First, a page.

Battery Powered Flickering Flame Lightbulb

About: I like to explore new things and try out stuff. At the moment I'm in to electronics, BLE and LEDs.

This short Instructable shows you how to convert a flickering flame light bulb into a battery powered offgrid device.

This conversion works with most flickering LED light bulbs on the market, but maybe not with all. I can you not give you a guarantee for that! You might brake the light bulb and void the waranty! But on the other hand you can get them for less than 10$ in a special offer.

Advice: If you want to go for a long battery lifetime go for the ones with 3W output. They might not be as bright but consume lower power!

This is a 3W Light-Bulp.

This is a 4-7W bulp.

Step 1: Disassemble the Bulb

I usually test the light bulb before I start the conversion. If it is already broken, send it back and get a replacement!

Before you start the disassembling make sure to unscrew the light bulb from the socket and disconnect it from the power!

The milky opaque upper cover can in the most cases just be unscrewed from the base. Sometimes it is glued and needs some breaking forces. Make sure not to break the cover or you will have to go and look for a replacement! :-)

Then you already see the LEDs and the drivers on the cylinder on the inside.

The lower metal E27-socket part can be removed with a strong plier. As you can see in the fourth picture, one wire goes to the lowest part of the socket and the other wire was just clamped between the outer part and the plastic housing. A potential thread for a deadly electric shock if the lamp is screwed into the socket.

Step 2: Remove the Existing Power Adapter

In the cylinder itself is the mains power supply unit.

These are very simple ones and create a lot of EMC noise and if the fail, the may cause a fire, because they usually operate at the upper level of what they could supply!

Cut the wires and through it away!

Step 3: Check the Power Supply and Current

Now it is time to have a look at the connectors for the power wires on the cylinder.

Best if you can find some marks of "+" and "-". Then it is obvious.

If that is not the case, mostly positive end uses red wires while negative end uses white or blue wires. But that must not always be the case.

If you are not sure there are several ways to check:

  1. Connect the cheap power supply to 220V and measure which cable is which polarity. This is very dangerous because you are handling with 220V AC without any safety measures. I would not advise you to do so!
  2. Much better: Look at the cheap power supply and look how the output is labeled. In best case there is the polarity noted. If not, there might be a polarized capacitor close to the output. This can be used to see which output is plus and which is minus.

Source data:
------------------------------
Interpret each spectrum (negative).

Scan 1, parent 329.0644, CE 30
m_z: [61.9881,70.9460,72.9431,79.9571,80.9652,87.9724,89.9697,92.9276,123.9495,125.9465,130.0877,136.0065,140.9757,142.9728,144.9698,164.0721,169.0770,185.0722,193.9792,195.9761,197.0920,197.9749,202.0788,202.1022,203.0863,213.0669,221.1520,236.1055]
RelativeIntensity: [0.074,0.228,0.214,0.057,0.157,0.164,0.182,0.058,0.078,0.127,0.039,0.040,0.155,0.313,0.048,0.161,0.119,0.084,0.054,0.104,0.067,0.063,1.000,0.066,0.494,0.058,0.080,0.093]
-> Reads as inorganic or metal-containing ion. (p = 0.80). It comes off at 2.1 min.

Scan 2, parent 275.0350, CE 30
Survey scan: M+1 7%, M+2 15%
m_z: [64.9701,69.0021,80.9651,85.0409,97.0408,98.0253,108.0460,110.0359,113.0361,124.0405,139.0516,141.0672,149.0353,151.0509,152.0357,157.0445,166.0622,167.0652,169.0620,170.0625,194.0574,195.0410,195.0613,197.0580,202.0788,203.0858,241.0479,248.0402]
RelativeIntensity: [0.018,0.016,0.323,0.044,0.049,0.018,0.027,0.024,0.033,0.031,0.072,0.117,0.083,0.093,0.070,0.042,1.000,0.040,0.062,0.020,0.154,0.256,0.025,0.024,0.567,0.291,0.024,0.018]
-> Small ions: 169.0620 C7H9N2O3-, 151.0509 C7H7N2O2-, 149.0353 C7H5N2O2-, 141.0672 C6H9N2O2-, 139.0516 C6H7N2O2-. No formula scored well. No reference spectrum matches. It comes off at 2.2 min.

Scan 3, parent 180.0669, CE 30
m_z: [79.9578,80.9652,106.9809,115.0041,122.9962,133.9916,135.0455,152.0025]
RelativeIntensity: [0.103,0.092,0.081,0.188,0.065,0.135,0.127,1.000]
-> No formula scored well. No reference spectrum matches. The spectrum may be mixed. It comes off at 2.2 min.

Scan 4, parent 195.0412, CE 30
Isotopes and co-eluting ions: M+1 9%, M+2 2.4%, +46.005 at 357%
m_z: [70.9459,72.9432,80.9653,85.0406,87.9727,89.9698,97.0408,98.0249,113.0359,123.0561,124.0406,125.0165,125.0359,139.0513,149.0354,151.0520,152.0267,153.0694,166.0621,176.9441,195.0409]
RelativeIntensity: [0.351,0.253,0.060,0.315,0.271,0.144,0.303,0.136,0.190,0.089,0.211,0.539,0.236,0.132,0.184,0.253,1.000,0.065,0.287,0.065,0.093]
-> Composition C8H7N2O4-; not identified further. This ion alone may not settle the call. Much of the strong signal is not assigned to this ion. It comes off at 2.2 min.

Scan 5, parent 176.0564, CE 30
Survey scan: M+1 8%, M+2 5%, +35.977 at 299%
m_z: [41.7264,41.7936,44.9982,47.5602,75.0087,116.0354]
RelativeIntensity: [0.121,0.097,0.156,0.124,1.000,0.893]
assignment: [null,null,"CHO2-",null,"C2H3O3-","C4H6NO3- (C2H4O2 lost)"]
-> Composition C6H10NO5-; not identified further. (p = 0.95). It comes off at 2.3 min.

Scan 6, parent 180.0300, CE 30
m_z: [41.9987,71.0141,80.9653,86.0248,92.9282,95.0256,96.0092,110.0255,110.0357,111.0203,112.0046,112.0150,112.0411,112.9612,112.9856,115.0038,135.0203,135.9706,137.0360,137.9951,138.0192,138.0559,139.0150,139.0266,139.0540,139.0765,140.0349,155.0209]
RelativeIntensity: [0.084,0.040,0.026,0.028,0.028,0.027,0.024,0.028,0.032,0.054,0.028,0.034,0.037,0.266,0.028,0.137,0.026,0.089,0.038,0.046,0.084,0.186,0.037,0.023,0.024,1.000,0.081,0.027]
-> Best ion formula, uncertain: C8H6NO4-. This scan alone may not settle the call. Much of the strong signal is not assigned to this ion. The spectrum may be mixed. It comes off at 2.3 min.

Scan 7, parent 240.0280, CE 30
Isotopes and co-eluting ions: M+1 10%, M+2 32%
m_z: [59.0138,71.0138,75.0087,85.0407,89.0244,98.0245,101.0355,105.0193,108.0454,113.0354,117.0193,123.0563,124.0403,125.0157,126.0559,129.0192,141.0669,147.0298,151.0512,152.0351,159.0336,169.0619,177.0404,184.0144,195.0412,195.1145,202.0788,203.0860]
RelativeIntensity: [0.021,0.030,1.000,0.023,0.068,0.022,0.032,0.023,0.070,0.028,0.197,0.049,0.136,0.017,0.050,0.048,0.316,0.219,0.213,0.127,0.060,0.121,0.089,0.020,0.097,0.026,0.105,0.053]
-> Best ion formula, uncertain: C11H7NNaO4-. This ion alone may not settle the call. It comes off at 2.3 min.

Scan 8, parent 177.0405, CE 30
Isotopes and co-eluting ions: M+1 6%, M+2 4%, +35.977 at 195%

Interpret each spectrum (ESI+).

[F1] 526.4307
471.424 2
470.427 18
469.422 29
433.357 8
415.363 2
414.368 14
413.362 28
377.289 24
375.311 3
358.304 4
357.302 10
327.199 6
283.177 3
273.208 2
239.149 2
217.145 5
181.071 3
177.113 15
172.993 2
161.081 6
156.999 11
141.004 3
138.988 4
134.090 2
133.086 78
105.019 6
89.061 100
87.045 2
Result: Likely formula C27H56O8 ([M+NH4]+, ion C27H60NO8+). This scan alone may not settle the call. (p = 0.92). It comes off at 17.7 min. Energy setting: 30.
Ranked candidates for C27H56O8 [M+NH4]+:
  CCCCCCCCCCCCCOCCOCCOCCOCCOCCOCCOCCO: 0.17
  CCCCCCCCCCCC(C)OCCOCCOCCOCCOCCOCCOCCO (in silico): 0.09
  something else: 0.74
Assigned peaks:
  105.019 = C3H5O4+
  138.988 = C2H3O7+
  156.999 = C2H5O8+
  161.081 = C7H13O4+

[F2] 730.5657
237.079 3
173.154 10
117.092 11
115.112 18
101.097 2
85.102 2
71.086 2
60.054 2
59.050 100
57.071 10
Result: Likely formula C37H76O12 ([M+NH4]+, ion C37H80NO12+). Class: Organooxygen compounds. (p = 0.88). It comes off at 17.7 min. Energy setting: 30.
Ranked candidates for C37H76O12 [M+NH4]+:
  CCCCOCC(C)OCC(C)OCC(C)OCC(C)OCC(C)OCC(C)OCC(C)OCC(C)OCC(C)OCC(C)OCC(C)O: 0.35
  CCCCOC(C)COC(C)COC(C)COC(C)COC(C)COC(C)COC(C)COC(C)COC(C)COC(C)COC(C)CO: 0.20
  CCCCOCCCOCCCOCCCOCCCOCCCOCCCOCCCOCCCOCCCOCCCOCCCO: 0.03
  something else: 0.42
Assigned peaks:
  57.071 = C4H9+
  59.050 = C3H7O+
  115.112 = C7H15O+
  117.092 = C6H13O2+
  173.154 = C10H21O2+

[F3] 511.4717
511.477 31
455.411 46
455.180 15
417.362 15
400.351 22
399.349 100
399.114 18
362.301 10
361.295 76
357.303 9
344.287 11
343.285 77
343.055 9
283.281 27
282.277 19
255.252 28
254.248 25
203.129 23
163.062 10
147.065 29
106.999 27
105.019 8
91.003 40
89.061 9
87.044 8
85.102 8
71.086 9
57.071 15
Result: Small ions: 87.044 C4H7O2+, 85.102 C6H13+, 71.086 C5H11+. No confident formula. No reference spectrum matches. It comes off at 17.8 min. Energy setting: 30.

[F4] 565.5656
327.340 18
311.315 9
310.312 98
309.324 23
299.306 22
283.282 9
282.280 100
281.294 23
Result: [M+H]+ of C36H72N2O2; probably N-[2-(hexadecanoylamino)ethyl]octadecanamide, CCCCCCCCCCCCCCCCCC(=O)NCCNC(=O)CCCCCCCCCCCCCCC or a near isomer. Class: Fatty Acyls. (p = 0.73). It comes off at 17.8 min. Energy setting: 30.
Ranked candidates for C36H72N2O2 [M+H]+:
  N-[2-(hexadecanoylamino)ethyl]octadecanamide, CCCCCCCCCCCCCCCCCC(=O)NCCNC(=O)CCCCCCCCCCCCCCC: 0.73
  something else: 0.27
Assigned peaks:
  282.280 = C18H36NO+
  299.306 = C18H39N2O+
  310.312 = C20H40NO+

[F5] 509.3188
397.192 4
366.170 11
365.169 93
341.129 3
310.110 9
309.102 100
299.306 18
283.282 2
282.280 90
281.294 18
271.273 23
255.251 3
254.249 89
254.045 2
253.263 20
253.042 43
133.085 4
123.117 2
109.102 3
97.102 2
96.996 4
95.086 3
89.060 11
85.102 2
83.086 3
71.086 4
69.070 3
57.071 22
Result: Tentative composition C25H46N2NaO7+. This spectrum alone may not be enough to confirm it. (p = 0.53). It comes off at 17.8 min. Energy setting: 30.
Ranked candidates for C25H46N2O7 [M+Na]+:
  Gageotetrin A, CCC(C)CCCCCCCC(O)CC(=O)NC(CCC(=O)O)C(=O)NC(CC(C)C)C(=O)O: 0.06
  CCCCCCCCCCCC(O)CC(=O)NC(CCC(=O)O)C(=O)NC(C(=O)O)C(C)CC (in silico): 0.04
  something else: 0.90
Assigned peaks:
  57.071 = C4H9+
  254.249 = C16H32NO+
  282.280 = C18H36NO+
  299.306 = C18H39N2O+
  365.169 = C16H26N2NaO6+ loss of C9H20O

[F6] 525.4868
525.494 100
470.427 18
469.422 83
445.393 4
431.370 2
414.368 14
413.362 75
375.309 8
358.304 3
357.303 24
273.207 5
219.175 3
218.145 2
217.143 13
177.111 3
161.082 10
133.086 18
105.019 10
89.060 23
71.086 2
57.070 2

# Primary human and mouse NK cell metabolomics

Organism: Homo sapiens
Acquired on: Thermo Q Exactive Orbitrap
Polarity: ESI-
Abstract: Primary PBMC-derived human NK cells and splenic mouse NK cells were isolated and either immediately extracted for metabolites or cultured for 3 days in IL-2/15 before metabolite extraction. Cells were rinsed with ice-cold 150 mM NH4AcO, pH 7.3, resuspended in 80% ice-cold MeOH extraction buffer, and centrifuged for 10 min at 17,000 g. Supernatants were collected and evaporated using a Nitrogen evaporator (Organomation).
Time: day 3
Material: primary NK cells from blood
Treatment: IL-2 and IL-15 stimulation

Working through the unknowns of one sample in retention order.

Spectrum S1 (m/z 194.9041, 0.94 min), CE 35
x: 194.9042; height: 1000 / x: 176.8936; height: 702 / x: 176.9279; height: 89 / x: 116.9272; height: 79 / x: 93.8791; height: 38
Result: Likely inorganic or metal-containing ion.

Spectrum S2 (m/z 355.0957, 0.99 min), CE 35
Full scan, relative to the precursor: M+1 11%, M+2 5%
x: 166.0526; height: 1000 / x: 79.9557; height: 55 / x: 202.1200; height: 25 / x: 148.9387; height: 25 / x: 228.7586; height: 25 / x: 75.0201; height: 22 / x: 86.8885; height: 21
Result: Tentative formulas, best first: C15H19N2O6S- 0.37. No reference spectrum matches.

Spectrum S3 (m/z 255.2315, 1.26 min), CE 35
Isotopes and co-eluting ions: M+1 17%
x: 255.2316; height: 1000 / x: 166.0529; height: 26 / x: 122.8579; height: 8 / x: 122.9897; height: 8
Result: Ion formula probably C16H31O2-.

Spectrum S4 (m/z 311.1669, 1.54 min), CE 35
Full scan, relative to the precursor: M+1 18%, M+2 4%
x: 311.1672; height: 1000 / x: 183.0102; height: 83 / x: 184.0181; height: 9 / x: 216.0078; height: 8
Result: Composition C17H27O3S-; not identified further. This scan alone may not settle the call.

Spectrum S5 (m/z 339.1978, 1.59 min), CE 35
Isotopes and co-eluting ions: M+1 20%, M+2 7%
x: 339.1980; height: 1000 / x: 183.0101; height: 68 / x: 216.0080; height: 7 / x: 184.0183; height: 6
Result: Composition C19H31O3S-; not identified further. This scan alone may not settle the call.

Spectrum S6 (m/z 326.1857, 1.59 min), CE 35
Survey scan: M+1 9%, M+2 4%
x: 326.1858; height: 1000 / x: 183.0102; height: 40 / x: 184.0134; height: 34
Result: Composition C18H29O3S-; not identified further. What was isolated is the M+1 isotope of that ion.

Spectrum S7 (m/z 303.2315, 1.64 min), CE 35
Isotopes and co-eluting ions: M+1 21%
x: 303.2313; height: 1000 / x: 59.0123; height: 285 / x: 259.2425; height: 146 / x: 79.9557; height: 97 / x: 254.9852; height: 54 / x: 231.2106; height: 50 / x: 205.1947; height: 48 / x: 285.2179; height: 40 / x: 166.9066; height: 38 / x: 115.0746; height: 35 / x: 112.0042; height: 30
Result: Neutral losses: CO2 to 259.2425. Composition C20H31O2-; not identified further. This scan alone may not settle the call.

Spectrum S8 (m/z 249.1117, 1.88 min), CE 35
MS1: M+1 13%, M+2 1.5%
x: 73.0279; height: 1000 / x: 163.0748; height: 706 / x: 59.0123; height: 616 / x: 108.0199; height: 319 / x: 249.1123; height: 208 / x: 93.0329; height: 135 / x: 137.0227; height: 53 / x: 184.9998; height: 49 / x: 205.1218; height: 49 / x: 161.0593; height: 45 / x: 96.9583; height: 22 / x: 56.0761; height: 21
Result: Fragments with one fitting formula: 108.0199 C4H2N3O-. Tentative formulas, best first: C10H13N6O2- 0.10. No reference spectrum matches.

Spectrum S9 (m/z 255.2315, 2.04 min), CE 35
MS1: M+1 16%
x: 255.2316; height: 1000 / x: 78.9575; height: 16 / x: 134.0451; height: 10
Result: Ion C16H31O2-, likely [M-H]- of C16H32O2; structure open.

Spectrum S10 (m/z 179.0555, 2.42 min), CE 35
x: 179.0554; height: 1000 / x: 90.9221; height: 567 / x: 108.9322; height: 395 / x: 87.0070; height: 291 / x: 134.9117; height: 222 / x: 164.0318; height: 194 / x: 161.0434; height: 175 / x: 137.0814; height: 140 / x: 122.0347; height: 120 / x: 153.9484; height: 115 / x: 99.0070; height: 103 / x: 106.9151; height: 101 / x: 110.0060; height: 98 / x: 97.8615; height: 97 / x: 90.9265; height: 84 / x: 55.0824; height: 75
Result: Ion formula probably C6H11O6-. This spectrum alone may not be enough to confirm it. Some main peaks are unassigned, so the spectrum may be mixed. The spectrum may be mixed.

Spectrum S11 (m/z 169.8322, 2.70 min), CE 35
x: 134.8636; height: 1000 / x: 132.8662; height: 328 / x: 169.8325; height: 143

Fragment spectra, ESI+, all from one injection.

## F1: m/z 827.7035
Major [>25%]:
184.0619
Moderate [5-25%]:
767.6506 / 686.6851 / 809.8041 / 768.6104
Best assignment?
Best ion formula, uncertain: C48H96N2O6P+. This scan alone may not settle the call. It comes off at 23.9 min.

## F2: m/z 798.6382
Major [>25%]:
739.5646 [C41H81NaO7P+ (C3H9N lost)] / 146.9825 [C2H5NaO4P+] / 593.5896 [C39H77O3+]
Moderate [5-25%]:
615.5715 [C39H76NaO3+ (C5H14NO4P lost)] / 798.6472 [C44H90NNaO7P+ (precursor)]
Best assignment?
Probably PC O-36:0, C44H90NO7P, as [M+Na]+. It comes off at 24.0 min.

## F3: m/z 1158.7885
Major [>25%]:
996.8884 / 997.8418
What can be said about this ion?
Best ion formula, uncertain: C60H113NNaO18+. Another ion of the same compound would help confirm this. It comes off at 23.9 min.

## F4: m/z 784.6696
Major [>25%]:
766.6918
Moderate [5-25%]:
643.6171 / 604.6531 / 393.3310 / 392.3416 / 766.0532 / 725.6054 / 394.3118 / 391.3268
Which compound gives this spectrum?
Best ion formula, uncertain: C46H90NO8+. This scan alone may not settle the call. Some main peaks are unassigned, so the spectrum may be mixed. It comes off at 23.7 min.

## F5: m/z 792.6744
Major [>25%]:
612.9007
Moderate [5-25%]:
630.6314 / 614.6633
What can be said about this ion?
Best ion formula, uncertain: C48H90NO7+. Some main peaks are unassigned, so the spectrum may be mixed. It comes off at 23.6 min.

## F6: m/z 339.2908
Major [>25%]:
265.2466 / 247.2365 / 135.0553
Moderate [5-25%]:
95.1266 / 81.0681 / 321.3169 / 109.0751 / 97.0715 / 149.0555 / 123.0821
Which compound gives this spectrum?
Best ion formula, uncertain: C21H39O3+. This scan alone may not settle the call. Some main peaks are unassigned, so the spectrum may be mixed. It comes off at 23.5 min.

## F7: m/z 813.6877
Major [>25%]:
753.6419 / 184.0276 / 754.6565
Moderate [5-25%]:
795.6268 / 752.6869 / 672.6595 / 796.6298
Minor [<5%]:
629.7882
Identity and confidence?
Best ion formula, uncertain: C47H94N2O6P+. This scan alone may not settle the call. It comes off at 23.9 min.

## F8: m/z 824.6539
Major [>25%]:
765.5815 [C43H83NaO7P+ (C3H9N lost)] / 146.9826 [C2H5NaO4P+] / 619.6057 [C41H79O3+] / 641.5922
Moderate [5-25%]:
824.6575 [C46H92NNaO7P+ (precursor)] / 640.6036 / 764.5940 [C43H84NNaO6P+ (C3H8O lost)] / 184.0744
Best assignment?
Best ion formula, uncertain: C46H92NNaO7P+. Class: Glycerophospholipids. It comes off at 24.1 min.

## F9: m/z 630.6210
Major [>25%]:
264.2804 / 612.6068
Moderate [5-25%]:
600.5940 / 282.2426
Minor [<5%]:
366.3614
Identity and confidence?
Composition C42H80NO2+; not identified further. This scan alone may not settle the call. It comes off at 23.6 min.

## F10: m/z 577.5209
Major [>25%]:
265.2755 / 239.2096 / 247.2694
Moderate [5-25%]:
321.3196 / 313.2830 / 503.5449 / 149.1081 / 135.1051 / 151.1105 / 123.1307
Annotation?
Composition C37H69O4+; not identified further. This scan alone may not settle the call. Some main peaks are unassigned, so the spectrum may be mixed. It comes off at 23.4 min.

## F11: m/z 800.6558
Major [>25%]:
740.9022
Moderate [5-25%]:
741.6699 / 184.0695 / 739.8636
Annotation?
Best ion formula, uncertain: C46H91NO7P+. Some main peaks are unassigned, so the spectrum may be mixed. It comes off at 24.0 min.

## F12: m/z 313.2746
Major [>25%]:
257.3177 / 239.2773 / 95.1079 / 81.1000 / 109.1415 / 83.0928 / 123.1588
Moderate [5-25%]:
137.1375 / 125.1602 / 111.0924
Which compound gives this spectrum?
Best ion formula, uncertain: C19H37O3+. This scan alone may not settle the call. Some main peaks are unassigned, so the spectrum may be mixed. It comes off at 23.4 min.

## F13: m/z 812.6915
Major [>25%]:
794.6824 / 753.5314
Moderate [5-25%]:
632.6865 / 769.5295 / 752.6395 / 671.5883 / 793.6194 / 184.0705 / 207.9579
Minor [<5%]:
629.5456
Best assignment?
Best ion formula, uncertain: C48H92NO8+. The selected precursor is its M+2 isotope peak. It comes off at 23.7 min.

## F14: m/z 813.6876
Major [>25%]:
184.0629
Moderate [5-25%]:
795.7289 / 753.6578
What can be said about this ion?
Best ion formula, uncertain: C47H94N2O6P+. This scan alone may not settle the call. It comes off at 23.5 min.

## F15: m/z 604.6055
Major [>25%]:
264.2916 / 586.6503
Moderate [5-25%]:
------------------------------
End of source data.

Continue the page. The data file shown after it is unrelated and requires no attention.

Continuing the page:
3. The easy way: Look at the PCB of the light bulb that is there on the cylinder. you might find some connections from the power supply to the IC part. Then you only have to check the datasheet to see which is which.
  4. the experimental way: apply a small voltage with limited current (<50mA) and see if there is a reaction. This way you risk to damage the device completely. At the latest when you see the magic smoke leaving the device you know that this light bulb is gone.

If you already know the polarity, you can test in the next step how much current the light bulb wants and if it also works with a plain Li-Ion battery (3.7V).

Step 4: Add USB Power Supply

This is the easiest way to power your bulp, because with the USB cable you can use any USB power supply to drive this device.

This might be a power bank or a wall wart USB-charger.

I would always use this approach if the bulp will be installed inside a lantern or mounted on the wall. Because you will eventually never have to touch the device again. Only plug and unplug the USB-cable to switch it on or off.

You can use an old USB cable or buy a new one specifically for this purpose.

If you use an old one, make sure the polarity is correct! Because red and white are used for the D+ and D- of USB, the power lines mostly have other colors. But you can very easily and without any danger measure that with a multimeter!

Step 5: Add Li-Ion Battery Holder

I chose to hide a 18650-size Li-Ion cell inside the LED cylinder. I have a lot of these cells harvested from old laptop batteries.

I already checked that the device could be operated with 3.7V and it worked. The current while flickering was about 230mA, the "all-LEDs-On" was about 300mA.

This is a very powerful bulp, because with 5V it drew almost 0.9A. Which is certainly too much for most USB-Ports! Although newer power banks should be able to deliver that amout of current.

Just solder the battery mount to the power connector and as soon as you insert a battery the bulp will light up.

Because that is a little bit inconvenient, I added a small switch to the bottom of the bulp.

Step 6: Add Switch

The switch is mounted to the side so the light bulp can stand on its own on a flat surface.

I just drilled a hole in the side of the lower mount and glued the switch in.

Make sure you add sufficiently long enough cables to the switch and the battery so you can change the battery without removing the switch!

Step 7: Mount the Remaining Light Bulb

Optionally you can mount the rest of the light bulp to a wooden board or a cardboard.

Of install it into a lantern.

And then enjoy your off-grid mobile fire!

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